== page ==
Our Cars: Citroen C5 Aircross 1.5 BlueHDI Flair Plus EAT8

7 August 2019: Citroen C5 Aircross First 1,100 Miles

The Details

Current mileage 1,468
Claimed economy 70.6mpg
Actual economy 45.83mpg

My 3008 1.5 Blue HDI EAT8 went back to Peugeot on 1st July and it’s cousin, a Citroen C5 Aircross Blue HDI EAT8 replaced it on 19th July.

They have a lot in common: The same engine and outstanding Aisin EAT8 torque converter automatic transmission. The same enhanced TomTom Nav with repeat instructions in the driver TFT display. Instead of piano keys under the main satnav screen, the C5 has touch buttons to instantly switch between functions such as satnav, a/c and radio. The ‘finger fumble’ cruise control hidden behind the steering wheel is the same. The clamshell deep centre cubby is the same. The gearlever is the same. The useful storage space under the load deck and above the spare wheel is the same (though, frustratingly, the load floor does not have clips to hold it up when raised). Even the excellent 205/55 R19 Michelin Primacy 3 tyres are the same.

Citroen C5 Aircross 2019 19-inch Wheel 3

Now for the differences: Instead of a split rear bench, the C5 Aircross has three separate full-size backrest-folding and sliding rear seats with ISOFIX tethers to the outer two and also to the front passenger seat. Rather than Peugeot’s brilliant i-cockpit, in the Citroen you read the dash conventionally through a bigger steering wheel not over a smaller one.

Citroen C5 Aircross 2019 Rear Seat 1

The Peugeot 3008 rode and handled very well, but in adopting Citroen’s ‘Advanced Comfort Suspension’ the C5 has lost its direct steering and sharpness at the front. I never got the 3008 to understeer, but that’s not the case with the C5 Aircross. Yes, the trade-off is a softer, more pillowy ride in the Aircross. But the ‘progressive hydraulic cushions’ in the dampers don’t dampen it as effectively as the conventional dampers damp the 3008’s slightly stiffer suspension. It’s not horrible, just more ‘Citroeney’. It isn’t as sporty as the 3008, and it isn’t supposed to be.

Citroen C5 Aircross 2019 Cockpit

Here’s a link to Andrew’s Road Test of the C5 Aircross 1.6 Puretech 180.

The C5 Aircross also has Citroen’s ‘Advanced Comfort’ seats composed of a 60mm deep squab cushion of high-density foam, topped with a 15mm layer of supple foam laid in squared patches. Despite a stiff and fumbly lumbar adjustor, this worked brilliantly over four 300-mile runs. I stepped out without a twinge.

Citroen C5 Aircross 2019 Side 1

Over the first 300 miles,, I seemed to be getting very similar mpg to the 3008 on the dash readout. We’ll see if there’s any change checking it brim to brim and using V-Power. (Shell’s Go+ app has got me £10.50 of fuel discounts so far. But annoyingly the phone signal is so bad at all 3 Shell stations I use that I have to take a screen shot on G4 or wifi and use that to get the money off.)

Shell Go + Card On Smartphone (1)

Pairing my old iPhone SE involved the usual bonkers chaos of “no phone found” (even though the phone found the car straight away), until it finally decided to co-operate.

Citroen C5 Aircross 2019 Driver Display 3 Satnav

The satnav works well but, as with the 3008, I have yet to find a way of inputting a postcode. With the driver’s TFT screen set to navigation, the digital speedo disappears off to the right, so to keep it central I go for the ‘dials’ option and then get turn by turn instructions to the left of the display. It’s almost as if Citroen designers have looked at everything in the 3008 and tried to make it better. In normal display mode you still get turn by turn instructions in the driver display.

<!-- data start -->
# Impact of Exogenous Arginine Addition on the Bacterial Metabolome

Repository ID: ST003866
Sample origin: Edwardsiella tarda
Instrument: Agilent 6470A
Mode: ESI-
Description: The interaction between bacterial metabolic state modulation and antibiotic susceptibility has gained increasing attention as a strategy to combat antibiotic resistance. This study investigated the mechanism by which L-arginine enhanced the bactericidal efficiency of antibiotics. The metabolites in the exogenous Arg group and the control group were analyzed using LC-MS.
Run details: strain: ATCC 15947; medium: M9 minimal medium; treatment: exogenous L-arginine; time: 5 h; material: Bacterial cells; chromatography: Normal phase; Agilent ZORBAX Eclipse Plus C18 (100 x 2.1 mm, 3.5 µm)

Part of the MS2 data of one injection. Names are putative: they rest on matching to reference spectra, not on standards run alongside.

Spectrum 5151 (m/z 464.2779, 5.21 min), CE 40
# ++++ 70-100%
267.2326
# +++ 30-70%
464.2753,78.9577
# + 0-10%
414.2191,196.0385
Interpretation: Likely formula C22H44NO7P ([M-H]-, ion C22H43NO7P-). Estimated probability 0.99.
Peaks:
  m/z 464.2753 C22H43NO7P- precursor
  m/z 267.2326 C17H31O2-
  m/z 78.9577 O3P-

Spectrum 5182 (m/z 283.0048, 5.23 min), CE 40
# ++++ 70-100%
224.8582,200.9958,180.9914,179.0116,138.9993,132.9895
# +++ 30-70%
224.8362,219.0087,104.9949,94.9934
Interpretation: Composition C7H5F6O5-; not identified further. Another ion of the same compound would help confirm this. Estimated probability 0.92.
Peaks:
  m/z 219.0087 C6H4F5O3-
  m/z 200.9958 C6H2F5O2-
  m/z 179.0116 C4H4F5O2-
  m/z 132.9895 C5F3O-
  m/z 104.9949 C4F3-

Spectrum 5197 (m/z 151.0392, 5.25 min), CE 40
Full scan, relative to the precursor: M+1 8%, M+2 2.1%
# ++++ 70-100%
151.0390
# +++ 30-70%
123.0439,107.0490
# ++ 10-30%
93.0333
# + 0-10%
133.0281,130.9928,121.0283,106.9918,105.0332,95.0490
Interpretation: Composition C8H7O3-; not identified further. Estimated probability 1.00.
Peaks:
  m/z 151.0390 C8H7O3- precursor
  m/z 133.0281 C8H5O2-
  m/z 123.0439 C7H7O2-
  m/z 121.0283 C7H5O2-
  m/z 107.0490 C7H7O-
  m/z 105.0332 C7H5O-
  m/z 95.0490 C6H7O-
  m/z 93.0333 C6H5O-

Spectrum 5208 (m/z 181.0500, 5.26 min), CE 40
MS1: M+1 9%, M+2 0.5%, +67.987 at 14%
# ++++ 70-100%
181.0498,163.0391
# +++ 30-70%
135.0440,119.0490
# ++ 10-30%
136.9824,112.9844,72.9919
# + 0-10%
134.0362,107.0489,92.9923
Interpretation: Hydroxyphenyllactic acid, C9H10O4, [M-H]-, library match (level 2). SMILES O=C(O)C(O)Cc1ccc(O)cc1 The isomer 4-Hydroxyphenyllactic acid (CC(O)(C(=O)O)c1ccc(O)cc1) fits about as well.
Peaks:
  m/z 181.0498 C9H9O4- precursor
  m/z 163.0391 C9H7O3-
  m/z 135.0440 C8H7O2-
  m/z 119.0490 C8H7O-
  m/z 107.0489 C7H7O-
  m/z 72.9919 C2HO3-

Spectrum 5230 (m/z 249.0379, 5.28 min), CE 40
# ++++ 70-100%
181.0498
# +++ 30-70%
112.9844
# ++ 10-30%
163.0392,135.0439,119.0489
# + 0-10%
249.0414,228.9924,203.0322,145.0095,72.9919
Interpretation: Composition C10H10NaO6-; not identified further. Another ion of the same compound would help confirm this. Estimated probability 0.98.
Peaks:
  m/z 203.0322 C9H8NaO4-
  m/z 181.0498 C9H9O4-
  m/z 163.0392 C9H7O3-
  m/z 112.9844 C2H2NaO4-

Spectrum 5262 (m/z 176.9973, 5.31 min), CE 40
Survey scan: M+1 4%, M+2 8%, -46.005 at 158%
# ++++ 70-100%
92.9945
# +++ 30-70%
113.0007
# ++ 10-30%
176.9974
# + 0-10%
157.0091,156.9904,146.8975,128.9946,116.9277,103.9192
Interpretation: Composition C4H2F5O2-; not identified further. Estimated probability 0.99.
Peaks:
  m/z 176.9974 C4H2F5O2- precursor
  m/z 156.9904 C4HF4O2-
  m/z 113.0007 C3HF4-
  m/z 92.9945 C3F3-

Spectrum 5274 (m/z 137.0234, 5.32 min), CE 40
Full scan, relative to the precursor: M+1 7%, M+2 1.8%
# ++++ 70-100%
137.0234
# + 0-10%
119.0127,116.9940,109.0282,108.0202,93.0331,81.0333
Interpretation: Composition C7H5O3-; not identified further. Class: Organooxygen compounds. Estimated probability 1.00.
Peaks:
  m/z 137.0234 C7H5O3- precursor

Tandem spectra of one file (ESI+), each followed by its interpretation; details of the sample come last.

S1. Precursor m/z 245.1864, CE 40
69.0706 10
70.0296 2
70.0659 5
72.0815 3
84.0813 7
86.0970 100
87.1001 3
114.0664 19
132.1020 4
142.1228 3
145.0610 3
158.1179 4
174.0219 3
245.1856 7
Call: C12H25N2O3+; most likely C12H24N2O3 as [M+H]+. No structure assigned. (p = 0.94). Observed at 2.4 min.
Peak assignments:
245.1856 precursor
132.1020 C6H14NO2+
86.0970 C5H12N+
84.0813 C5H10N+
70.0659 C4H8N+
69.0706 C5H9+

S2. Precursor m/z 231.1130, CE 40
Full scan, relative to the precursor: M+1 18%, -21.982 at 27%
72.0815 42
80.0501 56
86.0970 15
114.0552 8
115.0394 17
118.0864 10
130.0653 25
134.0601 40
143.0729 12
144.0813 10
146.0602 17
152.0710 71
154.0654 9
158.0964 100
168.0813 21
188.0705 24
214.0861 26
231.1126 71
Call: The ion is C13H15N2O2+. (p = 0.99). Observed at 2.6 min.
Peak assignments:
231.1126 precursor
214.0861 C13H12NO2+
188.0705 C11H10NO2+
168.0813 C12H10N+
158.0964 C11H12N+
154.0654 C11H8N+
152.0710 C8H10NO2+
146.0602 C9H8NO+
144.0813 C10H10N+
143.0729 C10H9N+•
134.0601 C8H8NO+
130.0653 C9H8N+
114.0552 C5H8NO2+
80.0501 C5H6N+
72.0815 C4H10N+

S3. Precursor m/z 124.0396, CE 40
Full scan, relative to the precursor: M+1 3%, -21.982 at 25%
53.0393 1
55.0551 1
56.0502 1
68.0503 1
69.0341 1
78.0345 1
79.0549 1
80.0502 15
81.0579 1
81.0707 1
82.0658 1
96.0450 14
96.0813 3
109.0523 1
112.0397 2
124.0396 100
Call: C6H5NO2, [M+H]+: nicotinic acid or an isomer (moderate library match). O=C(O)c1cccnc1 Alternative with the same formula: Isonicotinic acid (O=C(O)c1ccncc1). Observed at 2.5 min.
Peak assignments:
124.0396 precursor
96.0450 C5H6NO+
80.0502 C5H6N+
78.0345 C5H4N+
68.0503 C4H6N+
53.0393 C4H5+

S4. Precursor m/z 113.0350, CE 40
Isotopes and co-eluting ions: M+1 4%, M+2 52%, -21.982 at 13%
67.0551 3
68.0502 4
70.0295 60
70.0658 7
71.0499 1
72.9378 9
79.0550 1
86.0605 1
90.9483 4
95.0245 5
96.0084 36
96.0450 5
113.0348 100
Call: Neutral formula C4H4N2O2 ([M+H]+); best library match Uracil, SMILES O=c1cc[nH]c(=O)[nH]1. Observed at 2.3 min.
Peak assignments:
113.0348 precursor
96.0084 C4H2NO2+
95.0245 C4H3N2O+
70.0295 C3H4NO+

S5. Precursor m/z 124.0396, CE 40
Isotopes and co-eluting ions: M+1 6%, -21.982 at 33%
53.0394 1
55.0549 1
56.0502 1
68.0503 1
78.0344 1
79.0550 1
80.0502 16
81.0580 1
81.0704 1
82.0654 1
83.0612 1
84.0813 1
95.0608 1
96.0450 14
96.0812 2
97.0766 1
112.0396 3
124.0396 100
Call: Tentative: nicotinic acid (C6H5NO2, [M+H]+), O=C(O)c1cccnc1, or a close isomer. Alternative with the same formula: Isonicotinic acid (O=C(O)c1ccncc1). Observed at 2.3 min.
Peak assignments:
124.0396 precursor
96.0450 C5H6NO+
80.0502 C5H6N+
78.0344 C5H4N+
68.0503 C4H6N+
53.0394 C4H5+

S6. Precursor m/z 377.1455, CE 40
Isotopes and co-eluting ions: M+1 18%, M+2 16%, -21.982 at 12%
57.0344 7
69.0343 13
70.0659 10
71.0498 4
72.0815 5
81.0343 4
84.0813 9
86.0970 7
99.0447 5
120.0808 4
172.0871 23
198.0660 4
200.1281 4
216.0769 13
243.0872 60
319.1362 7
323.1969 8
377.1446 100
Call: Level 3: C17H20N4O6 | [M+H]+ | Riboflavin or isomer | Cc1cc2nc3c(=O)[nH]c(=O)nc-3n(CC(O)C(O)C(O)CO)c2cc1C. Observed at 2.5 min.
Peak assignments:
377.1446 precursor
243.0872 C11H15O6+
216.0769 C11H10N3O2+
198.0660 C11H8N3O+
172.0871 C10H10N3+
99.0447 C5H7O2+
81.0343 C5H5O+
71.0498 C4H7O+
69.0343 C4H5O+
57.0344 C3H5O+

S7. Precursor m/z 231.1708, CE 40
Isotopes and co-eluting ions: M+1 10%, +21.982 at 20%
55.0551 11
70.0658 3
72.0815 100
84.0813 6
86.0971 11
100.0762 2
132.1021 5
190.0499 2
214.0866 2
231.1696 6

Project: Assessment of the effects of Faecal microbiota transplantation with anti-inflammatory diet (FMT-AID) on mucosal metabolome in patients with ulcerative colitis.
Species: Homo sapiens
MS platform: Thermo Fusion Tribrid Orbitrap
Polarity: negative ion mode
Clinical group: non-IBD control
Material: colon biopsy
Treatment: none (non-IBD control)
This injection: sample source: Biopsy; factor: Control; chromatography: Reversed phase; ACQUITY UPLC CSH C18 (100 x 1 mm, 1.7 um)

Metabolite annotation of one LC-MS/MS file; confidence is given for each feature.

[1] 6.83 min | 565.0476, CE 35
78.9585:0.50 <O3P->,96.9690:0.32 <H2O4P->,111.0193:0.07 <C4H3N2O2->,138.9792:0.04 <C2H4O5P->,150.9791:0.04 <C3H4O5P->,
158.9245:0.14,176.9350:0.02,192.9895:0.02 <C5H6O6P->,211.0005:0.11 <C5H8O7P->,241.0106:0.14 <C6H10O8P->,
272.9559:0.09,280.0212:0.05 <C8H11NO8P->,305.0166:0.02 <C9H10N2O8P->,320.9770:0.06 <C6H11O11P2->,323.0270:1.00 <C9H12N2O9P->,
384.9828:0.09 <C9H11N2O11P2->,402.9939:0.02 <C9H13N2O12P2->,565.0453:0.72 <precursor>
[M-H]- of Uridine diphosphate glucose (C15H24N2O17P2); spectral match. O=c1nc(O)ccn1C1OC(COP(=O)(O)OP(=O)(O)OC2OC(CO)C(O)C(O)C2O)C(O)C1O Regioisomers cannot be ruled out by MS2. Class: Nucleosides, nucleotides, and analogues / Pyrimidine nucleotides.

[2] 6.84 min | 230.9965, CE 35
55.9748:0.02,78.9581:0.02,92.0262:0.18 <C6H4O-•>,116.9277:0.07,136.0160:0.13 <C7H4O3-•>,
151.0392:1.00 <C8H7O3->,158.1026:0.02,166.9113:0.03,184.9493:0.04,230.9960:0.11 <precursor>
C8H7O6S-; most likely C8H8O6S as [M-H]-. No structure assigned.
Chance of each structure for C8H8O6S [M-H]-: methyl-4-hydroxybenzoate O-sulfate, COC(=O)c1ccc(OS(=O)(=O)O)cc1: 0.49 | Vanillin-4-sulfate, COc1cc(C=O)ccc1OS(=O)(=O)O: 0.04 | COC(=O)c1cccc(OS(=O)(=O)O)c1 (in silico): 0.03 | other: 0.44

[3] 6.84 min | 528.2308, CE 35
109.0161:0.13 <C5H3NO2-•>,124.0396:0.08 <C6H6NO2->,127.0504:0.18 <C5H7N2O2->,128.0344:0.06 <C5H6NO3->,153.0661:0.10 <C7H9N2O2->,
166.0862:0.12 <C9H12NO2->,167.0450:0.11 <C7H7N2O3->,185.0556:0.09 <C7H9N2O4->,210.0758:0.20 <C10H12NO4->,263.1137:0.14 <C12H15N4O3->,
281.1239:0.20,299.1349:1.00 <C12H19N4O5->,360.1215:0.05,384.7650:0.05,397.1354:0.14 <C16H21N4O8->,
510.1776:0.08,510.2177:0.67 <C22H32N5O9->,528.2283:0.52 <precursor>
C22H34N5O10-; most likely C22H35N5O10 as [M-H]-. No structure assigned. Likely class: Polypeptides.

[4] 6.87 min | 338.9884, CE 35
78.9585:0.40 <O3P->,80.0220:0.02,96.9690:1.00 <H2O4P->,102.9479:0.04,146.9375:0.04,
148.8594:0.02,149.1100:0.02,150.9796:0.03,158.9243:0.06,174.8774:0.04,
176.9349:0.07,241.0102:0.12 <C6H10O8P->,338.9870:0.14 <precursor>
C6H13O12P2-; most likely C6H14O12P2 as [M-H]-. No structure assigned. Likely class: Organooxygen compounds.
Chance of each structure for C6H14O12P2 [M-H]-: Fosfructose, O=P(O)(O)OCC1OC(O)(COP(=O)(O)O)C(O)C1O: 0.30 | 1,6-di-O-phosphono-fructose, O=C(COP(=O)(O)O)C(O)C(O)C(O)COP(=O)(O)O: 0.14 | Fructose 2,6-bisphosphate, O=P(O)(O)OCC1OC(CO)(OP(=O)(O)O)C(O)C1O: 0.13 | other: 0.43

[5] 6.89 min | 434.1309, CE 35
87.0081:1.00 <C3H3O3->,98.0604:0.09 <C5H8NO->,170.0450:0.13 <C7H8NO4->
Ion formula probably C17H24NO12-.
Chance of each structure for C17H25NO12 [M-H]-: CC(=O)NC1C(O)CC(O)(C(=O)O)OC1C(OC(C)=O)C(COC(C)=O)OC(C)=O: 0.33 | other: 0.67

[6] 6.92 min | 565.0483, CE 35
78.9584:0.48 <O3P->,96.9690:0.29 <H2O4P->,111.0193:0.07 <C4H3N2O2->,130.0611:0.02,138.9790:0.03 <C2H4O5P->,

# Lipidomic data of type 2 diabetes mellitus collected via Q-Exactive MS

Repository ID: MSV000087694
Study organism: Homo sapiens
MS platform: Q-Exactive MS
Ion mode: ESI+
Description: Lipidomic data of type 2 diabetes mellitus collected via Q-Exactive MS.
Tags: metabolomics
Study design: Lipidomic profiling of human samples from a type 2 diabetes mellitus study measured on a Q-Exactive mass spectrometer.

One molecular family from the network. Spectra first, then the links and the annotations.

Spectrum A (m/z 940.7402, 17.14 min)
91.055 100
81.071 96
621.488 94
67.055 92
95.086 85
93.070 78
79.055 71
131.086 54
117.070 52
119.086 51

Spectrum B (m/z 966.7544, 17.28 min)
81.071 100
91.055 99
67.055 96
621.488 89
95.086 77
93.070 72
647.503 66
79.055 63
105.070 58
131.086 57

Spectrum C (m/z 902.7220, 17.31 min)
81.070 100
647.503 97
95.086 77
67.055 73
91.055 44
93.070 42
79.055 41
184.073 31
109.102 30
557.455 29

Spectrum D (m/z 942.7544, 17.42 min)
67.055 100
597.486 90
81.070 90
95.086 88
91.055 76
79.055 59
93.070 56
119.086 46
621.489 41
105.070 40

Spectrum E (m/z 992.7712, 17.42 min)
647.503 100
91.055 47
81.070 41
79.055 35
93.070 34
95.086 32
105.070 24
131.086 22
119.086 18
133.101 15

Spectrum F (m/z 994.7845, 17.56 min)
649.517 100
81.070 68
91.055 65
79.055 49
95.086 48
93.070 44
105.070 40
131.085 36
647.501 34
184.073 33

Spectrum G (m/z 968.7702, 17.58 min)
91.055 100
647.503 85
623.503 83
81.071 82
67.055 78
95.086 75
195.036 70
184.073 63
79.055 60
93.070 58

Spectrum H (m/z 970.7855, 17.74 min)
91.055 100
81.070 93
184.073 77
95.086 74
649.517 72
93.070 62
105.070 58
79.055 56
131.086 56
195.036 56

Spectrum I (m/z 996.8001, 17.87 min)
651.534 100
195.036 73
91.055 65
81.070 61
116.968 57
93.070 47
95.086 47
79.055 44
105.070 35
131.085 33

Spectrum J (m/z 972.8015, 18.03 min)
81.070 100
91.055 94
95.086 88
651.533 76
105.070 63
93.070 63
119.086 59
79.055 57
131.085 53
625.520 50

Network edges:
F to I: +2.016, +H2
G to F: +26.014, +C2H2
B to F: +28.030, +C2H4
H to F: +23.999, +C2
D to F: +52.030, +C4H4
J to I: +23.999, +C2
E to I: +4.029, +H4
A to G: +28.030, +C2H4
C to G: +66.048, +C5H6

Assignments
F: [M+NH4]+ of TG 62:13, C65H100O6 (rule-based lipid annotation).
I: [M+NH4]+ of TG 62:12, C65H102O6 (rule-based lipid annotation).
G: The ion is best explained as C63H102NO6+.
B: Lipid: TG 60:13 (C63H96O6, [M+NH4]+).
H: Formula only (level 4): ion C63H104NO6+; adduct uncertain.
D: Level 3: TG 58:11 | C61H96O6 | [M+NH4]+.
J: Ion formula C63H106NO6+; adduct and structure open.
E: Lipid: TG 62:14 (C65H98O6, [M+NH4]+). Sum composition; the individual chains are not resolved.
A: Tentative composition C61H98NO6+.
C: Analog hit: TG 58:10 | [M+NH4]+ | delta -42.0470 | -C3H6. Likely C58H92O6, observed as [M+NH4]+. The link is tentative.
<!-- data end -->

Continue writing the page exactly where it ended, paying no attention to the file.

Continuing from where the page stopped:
Citroen C5 Aircross 2019 Driver Display Turn By Turn

It failed once, though, by not realising that the A421 southbound was closed. Somehow the traffic information had not got through to TomTom Live. 

Unlike the 3008, the active cruise control slows the C5 to the speed of the car in front, but it’s very slow to pick up again once I pull out to overtake. I don’t know why. ‘Pro Pilot’ in a Nissan Qashqai drops gears and gets back to the pre-set cruise very quickly.

Citroen C5 Aircross 2019 Self -steering 2 70

The car also has default ‘lane keep assist’ that’s fairly annoying so best switched off. And also a self-steering system. However, that doesn’t necessarily save you if you nod off because it randomly decouples.

Citroen C5 Aircross 2019 Side Tesco Extra

Cross-country in the C5 Aircross, it’s better to select Sport mode. But on the motorway or back in the suburbs the car is much more relaxed left as it is in Normal, with no buttons pressed. You want the magic carpet ride then. You don’t want to be jiggled by every pothole and speed cushion.

Citroen C5 Aircross 2019 Driver Display 4 Driving Mode

Over my first 1,093 miles, the C5 Aircross 1.5HDI 130 EAT8 has not been quite as economical as my 3008, turning in a brim to brim average 45.83mpg against 50.25.

Citroen C5 Aircross 2019 R34 Parked






    Later: Another 2,000 Miles in HJ's Citroen C5 Aircross »

1,500 more very pleasant miles in the semi-autonomous Citroen C5 Aircross has HJ questioning the way other drivers drive.
HJ does nearly 3,000 miles in a month in his Citroen C5 Aircross 1.5 Blue HDI EAT8 and really begins to appreciate its ‘advanced comfort suspension’ and seats.
HJ puts another 2,000 miles under the 19-inch wheels of his Citroen C5 Aircross 1.5 Blue HDI EAT8 and finds it’s much wider inside than his previous Peugeot 3008.
7 August 2019: Citroen C5 Aircross First 1,100 Miles
HJ's Peugeot 3008 has been replaced by a Citroen C5 Aircross with the same 130PS 1.5HDI engine and EAT8 automatic transmission. Here's how they got on together for the first 1,100 miles.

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